For example in dogs:
- Urinary tract infections are common, can be painful and are usually easily treated with antibiotics.
- Hypothyroidism is often found in dogs. While onset of symptoms may be slow and unnoticed for a long period of time,
many people report a drastic improvement in pets after starting thyroid supplements.
- A pet with kidney disease will often not present with symptoms until 2/3 of the kidney function is lost. Many times
early stages can be managed with diet alone.
- Diabetes if found early can be more easily managed and starting treatment early can help prevent damage to other
For example in cats:
- Urinary tract infections are also common in cats and can be treated with antibiotics.
- Diabetes is prevalent in cats and is more successfully managed if diagnosed early.
- 10% of cats over 9 years of age have hyperthyroidism. If detected and treated early we can avoid the significant weight
loss and other issues associated with this disease.
- 16 out of every 1000 cats will have chronic kidney disease. Catching this disease early and starting treatment which
usually begins with diet change, is crucial to treatment success. Early management can add years to your cat’s life!
Q- At what age should I have my pet spayed or neutered?
A- We perform spaying and neutering surgeries at approximately 6 months of age. However, the procedure can be performed at any age over 6 months old, as long as the pet is healthy.
Q- How is the spay or neuter performed?
A- The pet is placed under general anesthesia for both surgeries. Spaying (ovariohysterectomy) is performed on females. It involves the surgical removal of the ovaries and uterus through an incision in the abdomen. Neutering (castration) is performed on males. During a neuter, a small opening is made in the scrotum and the testes are removed.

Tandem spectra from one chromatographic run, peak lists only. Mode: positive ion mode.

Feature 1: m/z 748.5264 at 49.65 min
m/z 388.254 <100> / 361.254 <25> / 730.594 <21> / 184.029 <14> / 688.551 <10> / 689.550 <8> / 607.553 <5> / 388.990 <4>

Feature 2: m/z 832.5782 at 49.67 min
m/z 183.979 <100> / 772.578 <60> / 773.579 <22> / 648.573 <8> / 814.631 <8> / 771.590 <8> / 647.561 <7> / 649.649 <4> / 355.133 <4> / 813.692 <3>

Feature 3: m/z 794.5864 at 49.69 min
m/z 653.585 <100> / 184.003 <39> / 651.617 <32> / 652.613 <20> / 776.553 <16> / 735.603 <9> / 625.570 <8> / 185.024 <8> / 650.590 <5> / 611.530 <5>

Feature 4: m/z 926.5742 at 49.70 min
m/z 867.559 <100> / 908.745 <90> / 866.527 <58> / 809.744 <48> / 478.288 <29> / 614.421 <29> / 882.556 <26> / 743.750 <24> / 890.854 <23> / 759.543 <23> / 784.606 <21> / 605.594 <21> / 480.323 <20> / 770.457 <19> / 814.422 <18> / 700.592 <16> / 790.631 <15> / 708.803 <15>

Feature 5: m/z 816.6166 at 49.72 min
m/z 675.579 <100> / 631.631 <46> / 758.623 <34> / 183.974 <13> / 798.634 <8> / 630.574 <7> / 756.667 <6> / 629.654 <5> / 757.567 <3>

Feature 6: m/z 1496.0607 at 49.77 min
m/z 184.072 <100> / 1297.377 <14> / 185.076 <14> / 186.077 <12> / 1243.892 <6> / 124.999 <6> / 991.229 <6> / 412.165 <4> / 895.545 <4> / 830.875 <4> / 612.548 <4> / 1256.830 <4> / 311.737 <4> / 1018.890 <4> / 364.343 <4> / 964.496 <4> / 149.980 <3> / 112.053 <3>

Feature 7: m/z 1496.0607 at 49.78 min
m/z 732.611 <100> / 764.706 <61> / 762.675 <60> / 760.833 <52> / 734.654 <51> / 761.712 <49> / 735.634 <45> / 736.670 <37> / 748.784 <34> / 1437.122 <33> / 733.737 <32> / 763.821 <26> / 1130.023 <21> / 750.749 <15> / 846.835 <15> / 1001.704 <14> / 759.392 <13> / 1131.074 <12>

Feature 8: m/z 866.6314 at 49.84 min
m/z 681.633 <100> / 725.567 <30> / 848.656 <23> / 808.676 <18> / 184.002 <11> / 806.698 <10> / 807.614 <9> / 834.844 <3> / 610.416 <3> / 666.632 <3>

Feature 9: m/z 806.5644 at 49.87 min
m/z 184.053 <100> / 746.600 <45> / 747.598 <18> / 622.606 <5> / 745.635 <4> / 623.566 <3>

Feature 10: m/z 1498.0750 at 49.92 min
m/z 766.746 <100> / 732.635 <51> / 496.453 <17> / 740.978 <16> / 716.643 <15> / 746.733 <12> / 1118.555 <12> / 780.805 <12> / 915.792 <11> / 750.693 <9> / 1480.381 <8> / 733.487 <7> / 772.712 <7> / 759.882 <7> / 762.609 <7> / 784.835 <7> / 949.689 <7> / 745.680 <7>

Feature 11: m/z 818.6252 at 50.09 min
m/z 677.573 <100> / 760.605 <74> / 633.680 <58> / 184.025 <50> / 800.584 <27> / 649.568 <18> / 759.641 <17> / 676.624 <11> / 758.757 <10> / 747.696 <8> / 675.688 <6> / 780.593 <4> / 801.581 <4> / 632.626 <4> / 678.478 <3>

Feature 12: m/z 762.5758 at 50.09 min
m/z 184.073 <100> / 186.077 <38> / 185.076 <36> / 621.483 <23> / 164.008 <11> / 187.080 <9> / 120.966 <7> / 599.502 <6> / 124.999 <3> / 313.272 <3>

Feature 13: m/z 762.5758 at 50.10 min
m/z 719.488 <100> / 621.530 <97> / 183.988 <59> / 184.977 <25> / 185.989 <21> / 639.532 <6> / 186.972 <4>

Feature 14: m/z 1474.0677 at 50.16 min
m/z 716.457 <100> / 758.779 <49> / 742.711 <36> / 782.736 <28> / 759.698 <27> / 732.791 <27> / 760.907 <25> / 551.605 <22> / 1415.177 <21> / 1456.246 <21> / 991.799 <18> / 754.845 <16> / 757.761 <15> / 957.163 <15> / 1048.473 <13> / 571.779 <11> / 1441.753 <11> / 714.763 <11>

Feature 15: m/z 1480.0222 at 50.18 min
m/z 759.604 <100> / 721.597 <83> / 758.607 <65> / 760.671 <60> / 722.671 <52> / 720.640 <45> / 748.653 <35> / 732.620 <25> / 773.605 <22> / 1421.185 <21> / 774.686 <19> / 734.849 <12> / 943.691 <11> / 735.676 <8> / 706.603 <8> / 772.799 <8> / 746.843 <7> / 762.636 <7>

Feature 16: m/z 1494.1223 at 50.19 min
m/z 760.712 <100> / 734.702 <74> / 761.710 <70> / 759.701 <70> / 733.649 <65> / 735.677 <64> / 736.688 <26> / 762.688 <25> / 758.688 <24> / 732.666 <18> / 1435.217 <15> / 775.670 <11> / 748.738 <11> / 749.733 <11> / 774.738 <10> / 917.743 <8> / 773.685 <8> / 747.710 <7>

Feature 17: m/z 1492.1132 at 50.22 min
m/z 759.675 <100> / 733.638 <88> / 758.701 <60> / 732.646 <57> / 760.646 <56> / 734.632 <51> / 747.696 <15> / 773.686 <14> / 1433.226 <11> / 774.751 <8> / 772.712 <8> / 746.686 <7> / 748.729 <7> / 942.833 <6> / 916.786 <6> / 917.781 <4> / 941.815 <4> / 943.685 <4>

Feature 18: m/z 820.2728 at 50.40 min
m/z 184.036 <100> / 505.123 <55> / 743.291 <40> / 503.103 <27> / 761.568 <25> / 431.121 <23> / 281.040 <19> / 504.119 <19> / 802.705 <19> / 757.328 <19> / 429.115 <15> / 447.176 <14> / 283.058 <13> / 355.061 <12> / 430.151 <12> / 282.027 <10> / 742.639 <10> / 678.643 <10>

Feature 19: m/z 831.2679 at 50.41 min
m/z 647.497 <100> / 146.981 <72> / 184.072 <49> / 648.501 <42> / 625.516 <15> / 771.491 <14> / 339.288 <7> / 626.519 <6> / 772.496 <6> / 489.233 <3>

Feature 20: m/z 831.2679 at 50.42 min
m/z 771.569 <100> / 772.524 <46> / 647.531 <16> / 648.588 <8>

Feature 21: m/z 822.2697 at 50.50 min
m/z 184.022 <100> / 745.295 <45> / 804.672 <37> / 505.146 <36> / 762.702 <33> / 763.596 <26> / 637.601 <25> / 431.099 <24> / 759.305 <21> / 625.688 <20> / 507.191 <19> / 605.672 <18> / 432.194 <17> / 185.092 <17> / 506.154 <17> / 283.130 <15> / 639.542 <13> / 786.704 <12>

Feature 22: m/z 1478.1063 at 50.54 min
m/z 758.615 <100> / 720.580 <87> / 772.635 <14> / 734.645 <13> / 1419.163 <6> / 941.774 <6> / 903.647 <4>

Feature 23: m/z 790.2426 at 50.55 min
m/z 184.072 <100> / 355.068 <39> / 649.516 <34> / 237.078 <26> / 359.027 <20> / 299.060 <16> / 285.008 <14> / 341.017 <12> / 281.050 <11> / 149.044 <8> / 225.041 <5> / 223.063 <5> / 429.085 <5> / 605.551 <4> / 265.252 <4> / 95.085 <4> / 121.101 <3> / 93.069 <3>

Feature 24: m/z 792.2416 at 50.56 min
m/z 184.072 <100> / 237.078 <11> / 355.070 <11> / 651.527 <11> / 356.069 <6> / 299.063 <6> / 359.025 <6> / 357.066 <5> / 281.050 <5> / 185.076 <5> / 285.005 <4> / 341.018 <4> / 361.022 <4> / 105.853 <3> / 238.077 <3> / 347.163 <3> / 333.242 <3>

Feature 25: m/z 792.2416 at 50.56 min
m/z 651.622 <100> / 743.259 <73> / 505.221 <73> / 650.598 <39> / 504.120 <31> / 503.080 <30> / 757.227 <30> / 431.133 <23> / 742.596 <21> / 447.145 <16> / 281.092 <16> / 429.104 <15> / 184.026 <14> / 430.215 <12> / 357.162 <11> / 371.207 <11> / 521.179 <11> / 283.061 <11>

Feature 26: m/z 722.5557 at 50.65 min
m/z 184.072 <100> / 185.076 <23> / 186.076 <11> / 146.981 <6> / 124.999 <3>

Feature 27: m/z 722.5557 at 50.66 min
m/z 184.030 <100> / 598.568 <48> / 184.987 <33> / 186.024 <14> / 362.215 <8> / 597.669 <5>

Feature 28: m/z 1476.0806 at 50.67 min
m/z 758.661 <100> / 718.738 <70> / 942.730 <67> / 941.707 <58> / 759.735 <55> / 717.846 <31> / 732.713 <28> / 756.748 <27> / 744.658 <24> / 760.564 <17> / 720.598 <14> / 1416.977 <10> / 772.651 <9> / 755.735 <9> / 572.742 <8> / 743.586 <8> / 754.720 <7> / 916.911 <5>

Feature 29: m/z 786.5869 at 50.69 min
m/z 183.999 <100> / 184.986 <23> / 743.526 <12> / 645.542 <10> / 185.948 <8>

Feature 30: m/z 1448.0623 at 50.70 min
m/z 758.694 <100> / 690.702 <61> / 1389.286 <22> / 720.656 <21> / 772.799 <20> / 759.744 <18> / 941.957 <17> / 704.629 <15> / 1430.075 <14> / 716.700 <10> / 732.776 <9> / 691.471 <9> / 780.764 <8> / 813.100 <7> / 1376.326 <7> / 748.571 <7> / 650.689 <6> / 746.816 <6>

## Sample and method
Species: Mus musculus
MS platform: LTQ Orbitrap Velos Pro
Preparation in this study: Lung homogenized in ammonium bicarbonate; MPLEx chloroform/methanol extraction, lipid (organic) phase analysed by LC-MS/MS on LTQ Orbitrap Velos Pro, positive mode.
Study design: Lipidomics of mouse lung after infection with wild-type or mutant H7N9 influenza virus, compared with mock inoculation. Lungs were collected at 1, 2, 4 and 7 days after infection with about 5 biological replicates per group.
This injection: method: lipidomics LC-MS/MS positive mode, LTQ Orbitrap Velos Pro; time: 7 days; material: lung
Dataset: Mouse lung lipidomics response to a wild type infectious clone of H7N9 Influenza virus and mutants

Q-What is pre-anesthetic blood work and does my pet need that?
A- Pre-anesthetic bloodwork is a screening done to help indicate risks and assure safety before surgery is performed. We draw blood and have it run in-house prior to surgery. This can be performed the morning of surgery. The bloodwork will test organ functions and blood counts, as well as check for dehydration or infection in the bloodstream. Pre-anesthetic bloodwork is recommended on all pets.
Q- What is the importance of dental procedures and cleanings?
A- Veterinary dental procedures and cleanings remove disease-causing plaque from teeth, help to remove oral bacteria (which can be extremely harmful to your pet), extract infected or broken teeth if needed, and help to freshen your pet’s breath. Bad breath, and other symptoms such as inflamed gum line, bleeding gums, tooth loss, or a brownish-colored crust along the gum line can signify gum disease. Approximately 80% of dogs and 70% of cats over 3 years old have some form of oral disease. Research shows that pets who receive regular dental cleanings live longer, healthier lives.
Q- How do I know if my pet is his/her ideal body weight?
A- Research shows that over 60% of our pets are overweight. You should be able to see and feel your pets last 2 ribs and there should be a slight rise in the stomach area. Obesity in pets can contribute to many health problems, so be sure to estimate your pet’s medically ideal body weight with your veterinarian. (For an example, please go to Hill’s Pet Nutrition at www.hillspet.com/ ) .
Q- What should I feed my pet?
A- You’ll want to feed a premium brand since it contains higher quality ingredients. Dry food is best in most cases. Avoid canned food, table scraps, or greasy or excessive amounts of treats. Human food is too high in fat and salt (among other things) and be harmful to your pet. Check with your veterinarian regarding the amount and type of food best suited for your pet. Also, your pet’s diet should be changed as its nutritional needs change.
Q-What do I do if my dog slides its rear end across the floor (also called scooting)?
A- Have his or her anal glands checked. Anal glands can become infected, impacted, abscessed, or can rupture.